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Chapter 4 Notes

by: D'Angel Brooks

Chapter 4 Notes Pols 1101

D'Angel Brooks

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Review of Chapter 4 Notes
American Government
Dr. Lakeyta Bonnette
Class Notes
liberties, rights, Amendments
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This 4 page Class Notes was uploaded by D'Angel Brooks on Friday September 23, 2016. The Class Notes belongs to Pols 1101 at Georgia State University taught by Dr. Lakeyta Bonnette in Fall 2016. Since its upload, it has received 37 views. For similar materials see American Government in Government at Georgia State University.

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Date Created: 09/23/16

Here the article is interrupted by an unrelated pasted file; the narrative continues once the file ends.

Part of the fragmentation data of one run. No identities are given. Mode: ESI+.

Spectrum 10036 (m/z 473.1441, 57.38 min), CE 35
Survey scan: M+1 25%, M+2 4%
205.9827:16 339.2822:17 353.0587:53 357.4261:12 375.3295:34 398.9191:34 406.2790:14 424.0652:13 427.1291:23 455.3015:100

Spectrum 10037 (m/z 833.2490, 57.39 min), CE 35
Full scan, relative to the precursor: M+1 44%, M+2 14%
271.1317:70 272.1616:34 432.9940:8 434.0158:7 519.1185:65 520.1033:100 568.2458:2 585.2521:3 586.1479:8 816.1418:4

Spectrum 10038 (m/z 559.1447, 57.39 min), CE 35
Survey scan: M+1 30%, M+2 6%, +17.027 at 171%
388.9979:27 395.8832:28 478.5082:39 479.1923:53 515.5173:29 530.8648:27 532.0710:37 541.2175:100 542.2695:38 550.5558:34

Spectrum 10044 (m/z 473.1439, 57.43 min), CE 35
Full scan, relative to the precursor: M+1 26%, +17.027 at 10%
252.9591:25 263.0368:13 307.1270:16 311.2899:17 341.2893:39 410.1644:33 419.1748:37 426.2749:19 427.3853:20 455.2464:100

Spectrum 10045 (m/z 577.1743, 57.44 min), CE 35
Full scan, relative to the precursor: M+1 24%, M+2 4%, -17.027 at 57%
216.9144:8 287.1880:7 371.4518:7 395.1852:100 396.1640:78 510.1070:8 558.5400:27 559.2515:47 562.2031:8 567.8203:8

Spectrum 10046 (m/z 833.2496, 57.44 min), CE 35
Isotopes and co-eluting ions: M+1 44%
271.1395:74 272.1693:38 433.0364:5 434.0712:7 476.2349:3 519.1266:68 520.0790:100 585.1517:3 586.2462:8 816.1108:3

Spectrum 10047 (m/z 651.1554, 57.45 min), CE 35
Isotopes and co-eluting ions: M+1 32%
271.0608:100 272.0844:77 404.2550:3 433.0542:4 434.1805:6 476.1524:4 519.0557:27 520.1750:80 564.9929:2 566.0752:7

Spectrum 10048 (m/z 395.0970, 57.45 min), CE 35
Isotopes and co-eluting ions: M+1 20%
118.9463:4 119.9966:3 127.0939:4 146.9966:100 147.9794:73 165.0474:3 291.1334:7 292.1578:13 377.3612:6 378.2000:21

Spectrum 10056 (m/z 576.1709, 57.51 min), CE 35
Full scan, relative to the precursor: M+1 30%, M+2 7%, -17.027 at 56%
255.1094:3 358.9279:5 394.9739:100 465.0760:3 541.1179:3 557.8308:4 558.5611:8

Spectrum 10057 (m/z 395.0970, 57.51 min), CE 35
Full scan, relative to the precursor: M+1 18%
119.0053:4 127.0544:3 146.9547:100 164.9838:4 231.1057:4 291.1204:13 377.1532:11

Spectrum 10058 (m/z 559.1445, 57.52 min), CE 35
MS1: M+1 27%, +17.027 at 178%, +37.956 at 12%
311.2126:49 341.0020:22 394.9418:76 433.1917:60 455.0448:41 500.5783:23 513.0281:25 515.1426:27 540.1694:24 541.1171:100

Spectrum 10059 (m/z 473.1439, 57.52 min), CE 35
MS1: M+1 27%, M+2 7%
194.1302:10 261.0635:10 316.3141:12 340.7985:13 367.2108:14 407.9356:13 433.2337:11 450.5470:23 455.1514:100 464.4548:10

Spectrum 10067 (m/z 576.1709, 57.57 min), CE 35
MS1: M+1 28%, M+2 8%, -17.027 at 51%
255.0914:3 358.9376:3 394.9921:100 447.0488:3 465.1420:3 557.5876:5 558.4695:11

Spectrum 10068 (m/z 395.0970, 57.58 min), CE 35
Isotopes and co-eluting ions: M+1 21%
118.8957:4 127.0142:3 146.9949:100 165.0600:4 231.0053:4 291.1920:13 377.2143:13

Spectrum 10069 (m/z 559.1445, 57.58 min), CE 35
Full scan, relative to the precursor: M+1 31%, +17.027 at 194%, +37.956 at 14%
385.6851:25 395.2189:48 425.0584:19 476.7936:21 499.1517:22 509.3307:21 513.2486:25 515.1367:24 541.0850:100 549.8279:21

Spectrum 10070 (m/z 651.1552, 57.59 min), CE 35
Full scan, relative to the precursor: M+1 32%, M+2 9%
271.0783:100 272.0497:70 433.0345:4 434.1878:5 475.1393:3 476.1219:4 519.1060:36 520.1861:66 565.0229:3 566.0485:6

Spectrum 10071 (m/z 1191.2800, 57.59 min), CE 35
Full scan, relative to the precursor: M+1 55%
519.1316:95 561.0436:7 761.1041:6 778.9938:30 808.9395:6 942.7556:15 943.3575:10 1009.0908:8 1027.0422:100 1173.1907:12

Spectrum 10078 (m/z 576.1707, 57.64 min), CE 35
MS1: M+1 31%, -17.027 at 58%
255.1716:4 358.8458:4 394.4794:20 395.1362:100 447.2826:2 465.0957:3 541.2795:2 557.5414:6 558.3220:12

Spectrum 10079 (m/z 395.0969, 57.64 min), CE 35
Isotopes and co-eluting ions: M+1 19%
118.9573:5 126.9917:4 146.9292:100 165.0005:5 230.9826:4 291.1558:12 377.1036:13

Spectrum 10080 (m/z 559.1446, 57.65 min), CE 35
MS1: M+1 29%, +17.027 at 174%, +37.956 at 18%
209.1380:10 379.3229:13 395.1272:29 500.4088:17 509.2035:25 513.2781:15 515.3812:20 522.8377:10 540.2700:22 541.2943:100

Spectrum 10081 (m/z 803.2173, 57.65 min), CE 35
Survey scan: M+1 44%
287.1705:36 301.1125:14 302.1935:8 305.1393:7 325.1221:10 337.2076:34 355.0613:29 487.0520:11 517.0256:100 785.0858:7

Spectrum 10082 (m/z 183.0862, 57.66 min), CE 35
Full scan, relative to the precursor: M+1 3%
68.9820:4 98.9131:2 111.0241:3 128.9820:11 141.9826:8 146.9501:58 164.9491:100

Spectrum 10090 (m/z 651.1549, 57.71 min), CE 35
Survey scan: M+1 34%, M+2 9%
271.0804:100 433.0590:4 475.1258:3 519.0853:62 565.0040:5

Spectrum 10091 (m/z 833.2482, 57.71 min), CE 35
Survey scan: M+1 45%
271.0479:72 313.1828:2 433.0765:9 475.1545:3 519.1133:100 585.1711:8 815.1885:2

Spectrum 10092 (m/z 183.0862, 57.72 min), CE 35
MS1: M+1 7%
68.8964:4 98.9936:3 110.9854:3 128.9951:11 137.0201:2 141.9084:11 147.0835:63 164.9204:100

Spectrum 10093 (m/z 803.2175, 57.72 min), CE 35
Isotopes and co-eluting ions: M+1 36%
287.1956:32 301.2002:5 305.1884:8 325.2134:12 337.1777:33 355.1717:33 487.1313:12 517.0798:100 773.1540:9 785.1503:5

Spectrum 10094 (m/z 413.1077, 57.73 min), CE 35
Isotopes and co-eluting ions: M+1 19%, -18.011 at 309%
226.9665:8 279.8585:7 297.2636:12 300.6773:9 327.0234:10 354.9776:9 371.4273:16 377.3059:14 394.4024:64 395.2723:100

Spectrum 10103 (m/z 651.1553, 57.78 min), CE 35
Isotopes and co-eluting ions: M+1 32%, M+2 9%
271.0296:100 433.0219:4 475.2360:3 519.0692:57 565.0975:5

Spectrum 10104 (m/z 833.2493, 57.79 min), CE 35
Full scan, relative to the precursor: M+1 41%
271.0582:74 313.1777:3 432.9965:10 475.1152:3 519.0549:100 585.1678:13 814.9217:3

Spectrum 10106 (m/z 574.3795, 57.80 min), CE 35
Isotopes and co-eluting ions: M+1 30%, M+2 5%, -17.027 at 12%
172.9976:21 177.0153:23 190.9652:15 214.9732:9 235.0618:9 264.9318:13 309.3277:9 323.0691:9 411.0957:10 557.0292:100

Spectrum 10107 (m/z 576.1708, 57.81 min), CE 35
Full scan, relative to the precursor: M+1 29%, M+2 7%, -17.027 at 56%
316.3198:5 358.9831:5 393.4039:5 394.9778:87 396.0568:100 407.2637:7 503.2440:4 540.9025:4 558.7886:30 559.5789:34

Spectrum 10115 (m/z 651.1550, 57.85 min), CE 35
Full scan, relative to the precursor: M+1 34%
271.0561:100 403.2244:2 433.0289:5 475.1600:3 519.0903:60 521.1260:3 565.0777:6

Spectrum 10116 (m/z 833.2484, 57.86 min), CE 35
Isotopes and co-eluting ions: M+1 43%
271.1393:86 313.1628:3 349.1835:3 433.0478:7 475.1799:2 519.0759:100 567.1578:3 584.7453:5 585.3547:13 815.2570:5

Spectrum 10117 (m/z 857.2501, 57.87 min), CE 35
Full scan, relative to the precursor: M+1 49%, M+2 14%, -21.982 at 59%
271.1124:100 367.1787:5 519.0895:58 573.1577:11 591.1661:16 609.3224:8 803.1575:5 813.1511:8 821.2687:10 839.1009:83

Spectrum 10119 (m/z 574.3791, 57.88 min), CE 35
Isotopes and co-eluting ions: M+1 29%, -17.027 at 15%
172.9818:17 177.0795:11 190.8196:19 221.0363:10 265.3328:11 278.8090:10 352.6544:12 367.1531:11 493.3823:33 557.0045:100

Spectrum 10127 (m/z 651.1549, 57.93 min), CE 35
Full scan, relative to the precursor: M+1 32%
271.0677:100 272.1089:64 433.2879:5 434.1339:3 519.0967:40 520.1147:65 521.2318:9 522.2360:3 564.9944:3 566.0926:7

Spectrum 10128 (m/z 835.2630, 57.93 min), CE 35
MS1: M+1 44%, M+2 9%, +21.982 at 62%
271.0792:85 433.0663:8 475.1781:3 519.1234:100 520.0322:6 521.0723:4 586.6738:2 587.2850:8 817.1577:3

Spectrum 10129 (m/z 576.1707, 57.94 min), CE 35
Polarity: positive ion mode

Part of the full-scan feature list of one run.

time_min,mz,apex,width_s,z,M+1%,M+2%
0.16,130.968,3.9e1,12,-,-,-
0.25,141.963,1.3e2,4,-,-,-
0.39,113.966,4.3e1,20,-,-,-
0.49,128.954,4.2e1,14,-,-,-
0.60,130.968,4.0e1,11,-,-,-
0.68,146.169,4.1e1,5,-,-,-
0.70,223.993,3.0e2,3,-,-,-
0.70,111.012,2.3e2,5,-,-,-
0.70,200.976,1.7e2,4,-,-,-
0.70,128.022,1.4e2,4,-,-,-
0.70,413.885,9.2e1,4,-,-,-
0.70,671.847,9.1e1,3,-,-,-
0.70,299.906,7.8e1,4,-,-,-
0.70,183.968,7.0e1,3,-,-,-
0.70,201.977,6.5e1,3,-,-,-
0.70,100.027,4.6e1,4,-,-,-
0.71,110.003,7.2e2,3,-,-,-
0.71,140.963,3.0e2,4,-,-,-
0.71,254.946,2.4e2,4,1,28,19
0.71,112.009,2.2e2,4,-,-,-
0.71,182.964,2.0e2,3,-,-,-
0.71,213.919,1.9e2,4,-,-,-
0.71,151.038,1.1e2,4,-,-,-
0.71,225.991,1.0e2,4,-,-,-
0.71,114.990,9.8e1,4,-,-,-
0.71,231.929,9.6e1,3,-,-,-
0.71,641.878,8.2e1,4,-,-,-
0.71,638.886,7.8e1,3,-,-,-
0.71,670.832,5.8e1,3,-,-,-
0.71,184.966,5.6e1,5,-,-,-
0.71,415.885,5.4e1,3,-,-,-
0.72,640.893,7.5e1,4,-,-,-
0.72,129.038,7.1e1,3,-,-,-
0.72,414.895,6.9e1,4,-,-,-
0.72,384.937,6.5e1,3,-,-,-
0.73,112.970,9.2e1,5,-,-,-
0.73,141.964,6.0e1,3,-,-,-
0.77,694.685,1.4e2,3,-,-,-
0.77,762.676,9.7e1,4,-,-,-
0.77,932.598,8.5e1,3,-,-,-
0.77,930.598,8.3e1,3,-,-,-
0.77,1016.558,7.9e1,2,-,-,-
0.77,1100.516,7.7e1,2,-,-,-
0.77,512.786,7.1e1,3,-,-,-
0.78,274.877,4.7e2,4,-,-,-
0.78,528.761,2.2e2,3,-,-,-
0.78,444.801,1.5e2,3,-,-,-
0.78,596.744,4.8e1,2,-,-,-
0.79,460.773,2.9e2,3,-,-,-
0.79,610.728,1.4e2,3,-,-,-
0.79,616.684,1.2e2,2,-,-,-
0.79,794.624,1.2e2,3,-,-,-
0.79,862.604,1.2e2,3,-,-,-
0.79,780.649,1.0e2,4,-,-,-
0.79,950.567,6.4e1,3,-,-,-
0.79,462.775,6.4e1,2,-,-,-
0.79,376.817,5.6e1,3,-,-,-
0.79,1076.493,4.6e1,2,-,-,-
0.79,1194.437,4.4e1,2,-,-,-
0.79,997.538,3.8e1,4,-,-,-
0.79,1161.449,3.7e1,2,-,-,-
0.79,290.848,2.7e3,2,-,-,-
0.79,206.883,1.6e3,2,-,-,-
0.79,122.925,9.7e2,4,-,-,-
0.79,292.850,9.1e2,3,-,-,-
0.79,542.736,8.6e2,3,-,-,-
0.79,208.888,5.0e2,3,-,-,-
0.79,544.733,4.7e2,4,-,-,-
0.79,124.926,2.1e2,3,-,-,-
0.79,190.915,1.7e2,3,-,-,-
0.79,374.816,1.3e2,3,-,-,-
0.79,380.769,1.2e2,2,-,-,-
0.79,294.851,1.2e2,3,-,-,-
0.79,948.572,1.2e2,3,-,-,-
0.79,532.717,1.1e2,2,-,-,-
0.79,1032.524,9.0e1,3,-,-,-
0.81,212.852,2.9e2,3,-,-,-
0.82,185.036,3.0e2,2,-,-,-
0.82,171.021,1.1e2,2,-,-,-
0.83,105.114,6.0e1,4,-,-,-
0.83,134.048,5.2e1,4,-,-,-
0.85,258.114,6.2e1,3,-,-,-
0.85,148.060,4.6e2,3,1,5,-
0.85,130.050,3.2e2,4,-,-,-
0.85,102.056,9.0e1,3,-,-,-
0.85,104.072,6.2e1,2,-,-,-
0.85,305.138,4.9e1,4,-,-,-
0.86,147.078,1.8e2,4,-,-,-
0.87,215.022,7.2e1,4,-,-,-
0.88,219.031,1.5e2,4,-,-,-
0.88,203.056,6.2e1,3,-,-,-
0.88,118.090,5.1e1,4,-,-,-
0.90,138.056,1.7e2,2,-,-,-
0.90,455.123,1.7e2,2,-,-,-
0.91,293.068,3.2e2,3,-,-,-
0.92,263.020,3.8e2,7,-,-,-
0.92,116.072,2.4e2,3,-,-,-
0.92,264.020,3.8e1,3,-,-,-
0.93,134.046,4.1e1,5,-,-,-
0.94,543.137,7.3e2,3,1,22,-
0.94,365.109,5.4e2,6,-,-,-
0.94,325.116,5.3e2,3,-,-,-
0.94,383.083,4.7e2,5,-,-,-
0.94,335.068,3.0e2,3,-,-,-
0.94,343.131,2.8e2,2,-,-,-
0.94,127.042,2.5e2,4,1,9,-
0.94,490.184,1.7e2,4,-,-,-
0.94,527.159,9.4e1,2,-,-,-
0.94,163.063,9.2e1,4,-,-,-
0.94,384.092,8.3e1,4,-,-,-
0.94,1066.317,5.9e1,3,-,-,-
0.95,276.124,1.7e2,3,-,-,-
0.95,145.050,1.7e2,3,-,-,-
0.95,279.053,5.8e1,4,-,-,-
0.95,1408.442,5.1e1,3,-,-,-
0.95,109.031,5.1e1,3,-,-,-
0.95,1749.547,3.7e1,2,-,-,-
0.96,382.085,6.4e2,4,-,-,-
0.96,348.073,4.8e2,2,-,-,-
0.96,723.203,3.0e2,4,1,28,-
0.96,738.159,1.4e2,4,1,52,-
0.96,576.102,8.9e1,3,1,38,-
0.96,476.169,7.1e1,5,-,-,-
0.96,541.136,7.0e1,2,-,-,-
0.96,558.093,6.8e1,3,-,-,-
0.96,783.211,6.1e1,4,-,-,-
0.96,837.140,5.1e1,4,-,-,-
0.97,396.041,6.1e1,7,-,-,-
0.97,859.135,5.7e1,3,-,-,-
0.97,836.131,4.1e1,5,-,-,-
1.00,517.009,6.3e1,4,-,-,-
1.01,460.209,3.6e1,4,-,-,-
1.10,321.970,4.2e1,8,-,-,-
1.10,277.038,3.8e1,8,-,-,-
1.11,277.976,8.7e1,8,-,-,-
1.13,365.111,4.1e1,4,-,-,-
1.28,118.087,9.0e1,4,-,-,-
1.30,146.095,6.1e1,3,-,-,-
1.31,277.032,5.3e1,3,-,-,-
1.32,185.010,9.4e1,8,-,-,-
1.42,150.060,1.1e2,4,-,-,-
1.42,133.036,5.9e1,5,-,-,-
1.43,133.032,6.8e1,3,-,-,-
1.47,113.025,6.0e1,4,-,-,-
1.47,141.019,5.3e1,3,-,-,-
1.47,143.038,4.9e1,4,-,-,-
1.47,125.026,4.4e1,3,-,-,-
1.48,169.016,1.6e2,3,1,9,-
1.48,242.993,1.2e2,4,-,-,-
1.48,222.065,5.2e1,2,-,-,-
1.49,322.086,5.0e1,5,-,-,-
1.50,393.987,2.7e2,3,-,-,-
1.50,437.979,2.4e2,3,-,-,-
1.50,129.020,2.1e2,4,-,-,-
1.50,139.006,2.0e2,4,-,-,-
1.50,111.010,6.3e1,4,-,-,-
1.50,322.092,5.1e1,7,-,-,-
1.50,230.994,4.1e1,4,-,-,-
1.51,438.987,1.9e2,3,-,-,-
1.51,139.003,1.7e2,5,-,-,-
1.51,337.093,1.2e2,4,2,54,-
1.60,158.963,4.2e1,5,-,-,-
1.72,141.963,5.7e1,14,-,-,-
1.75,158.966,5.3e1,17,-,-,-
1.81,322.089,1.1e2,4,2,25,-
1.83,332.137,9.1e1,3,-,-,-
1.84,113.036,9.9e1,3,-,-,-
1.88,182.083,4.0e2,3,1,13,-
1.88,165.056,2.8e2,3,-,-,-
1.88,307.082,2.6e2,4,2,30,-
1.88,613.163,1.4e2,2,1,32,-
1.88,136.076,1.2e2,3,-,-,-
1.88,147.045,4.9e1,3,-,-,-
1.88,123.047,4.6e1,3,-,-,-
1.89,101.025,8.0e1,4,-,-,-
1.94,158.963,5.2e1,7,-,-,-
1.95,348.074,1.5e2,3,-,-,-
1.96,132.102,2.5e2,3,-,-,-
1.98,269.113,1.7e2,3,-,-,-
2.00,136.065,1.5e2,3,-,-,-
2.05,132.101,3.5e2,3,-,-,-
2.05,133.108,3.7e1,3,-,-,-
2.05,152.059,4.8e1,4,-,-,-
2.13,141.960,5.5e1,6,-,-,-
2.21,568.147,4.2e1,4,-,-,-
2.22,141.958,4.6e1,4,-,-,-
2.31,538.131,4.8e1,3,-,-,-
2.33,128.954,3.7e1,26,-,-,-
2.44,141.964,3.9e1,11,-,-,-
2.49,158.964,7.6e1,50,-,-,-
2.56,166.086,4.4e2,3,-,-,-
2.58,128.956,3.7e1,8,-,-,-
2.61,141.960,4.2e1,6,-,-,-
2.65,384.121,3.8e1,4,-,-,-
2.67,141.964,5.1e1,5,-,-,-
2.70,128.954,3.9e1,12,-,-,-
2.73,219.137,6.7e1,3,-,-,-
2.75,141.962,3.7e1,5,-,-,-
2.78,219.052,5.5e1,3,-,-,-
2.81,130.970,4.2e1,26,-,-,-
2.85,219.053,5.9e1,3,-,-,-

Chapter 4 Review of Notes Bill of Rights  The Bill of Rights are the 1 ten Amendments to the Constitution o Made to protect the basic freedoms of American citizens o Over time, the meanings and applications of these Amendments have changed over time as judicial interpretations of these problems have changed. - Bill of Rights include: the right of free speech , free exercise of religion, prohibits unreasonable searches and seizures, guarantees due process of law, and the right to privacy Rights and Liberties Civil liberties: are protections of citizens from unwanted government action Civil Rights: describes the governments duty to protect its citizens *The Bill of Rights is more like a bill of liberties* There are at least 2 kinds of civil liberties in on to put restraints on government action: 1. Substantive liberties: restraints on what the government shall and shall not have the power to do . 2. Procedural liberties: restraints on how the governments is supposed to act when it acts. Hamilton's Objections to the Bill of Rights  In the Federalist #84, Alexander Hamilton explained several of his obligations to including a Bill of Rights into the Constitution.  His objections included: 1. Where bills of rights are appropriate in monarchies, they are unnecessary In republics 2. The Constitution already contained provisions protecting citizens rights. 3. There would be a threat to liberty if a stronger government was created by the bill of rights providing a "colorable pretext" for the government to have even more power. The 9 Amendment was made in partial response to Hamilton's 3 objection to the Bill of Rights. 9 Amendment: "The enumeration in the Constitution, of certain rights, shall be construed to deny or disparage others retained by the people." The 14 Amendment was made after the Supreme Court ruled that the Bill of Rights limited only the actions of the national governments and not the state governments. 14 Amendment: incorporates the Bill of Rights into the states Selective incorporation: the process of different protections becoming incorporated within the 14 Amendment, thus guaranteeing citizens' protection from the state as well as national governments. Freedom of Religion The Establishment Clause  The government may not favor one religion over another  "wall of separation" versus "excessive entanglement" The Lemon Test – conditions for acceptable government action The Supreme Court ruled in the case of Lemon v. Kurtzman (1971)that the government aid to religious schools should be constitutional if it met three criteria which is the Lemon Test. 3. The government action must have a secular purpose 4. The effect should neither advance not inhibit religion 5. It does not lead to excessive entanglement with religion The Free-Exercise Clause  The government is prohibited from interfering with the practice of religion  The government is allowed to interfere with the practice of religion only when there is a belief that conflicts with other valid laws. st 1 Amendment: protects the freedom of speech  Speech that is not protected by the 1 Amendment is speech that presents a clear and present danger to society, libel and slander, obscenity OR fighting words nd 2 Amendment: the right to keep and bear arms Rights of the Criminally Accused 4 Amendment: protects against unreasonable search and seizures  Requires probable cause  Warrants are not always required  Exclusionary Rule – Mapp v. Ohio (1961) 5 Amendment: the right to a grand jury, protects against double jeopardy(a person cannot be subject for the same offense more than once), self incrimination, and protects eminent domain (private property cannot be taken for public use without just compensation)  "I plead the 5 " , witness immunity  Miranda v. Arizona (1966) - suspects must be read their rights 6 Amendment: right to a speedy and public trial, and the right to have the assistance of counsel for his defense (lawyer/attorney). 8 Amendment: protects against excessive bail , fines, or cruel and unusual punishment Privacy Rights Controversy of today is about abortion  Roe v. Wade (1973) 9 Amendment: protects against certain rights becoming construed to deny or disparage others retained.  Lawrence v. Texas (2003) - Gay Rights Civil Rights *Different from civil liberties as civil rights citizens appealing to the government to protect them from other citizens, or some aspects of the government itself. * Equal Rights: the concept of "equal rights" poses complicated legal and policy questions. Discrimination: the use of any unreasonable or unjust exclusion. The use of legal discrimination against blacks and women went on throughout history.  Scott v. Sanford(1857) 1865-1877 Reconstruction – an effort to improve the post-bellum South 6. Congress passed the reconstruction Act 7. Established the Freedom's Bureau th th th 8. 13 ,14 , & 15 Amendments th 13 Amendment – abolished slavery 14 Amendment- granted citizenship to all people born in the U.S. , including freed slaves th 15 Amendment- guaranteed voting rights for black men End of Reconstruction- Reconstruction reverses After Reconstruction- full citizenship of blacks were shattered  U.S. laissez-faire policy  Plessy v. Ferguson (1896) Jim Crow Laws were created which caused mas mob violence, murders, lynching, & second class citizenship. Brown v. Board of Education (1954) The use of separate but equal became not allowed in public education. De jure- means literally by law or legally enforced De facto- means by fact , where races were still segregated even though the law didn’t require so. Equality through Law The Civil Rights Act of 1964 – granted Hispanic Americans and farm workers migrant workers' rights. Later on in 1924, Native Americans were granted citizenship The Voting Rights of 1965 – allowed federal agents to oversee voter registration Civil Rights : Blacks and Women  Most rights were mostly limited to white males , but white women had significantly more rights than black men and black women  "Naked Rights"- white women had rights through their fathers, husbands, or trustees. Asian Americans  1877- Congress declares Chinese ineligible for citizenship  1882- Chinese Exclusion Act , Japanese Internment  President's Ronald Reagan and George Bush authorized reparation payments to survivors and descendants Disabled Americans  1973 Rehabilitation Act – outlawed discrimination against people with disabilities  Americans with Disabilities Act of 1990 – guarantees equal employment, housing, health care, etc.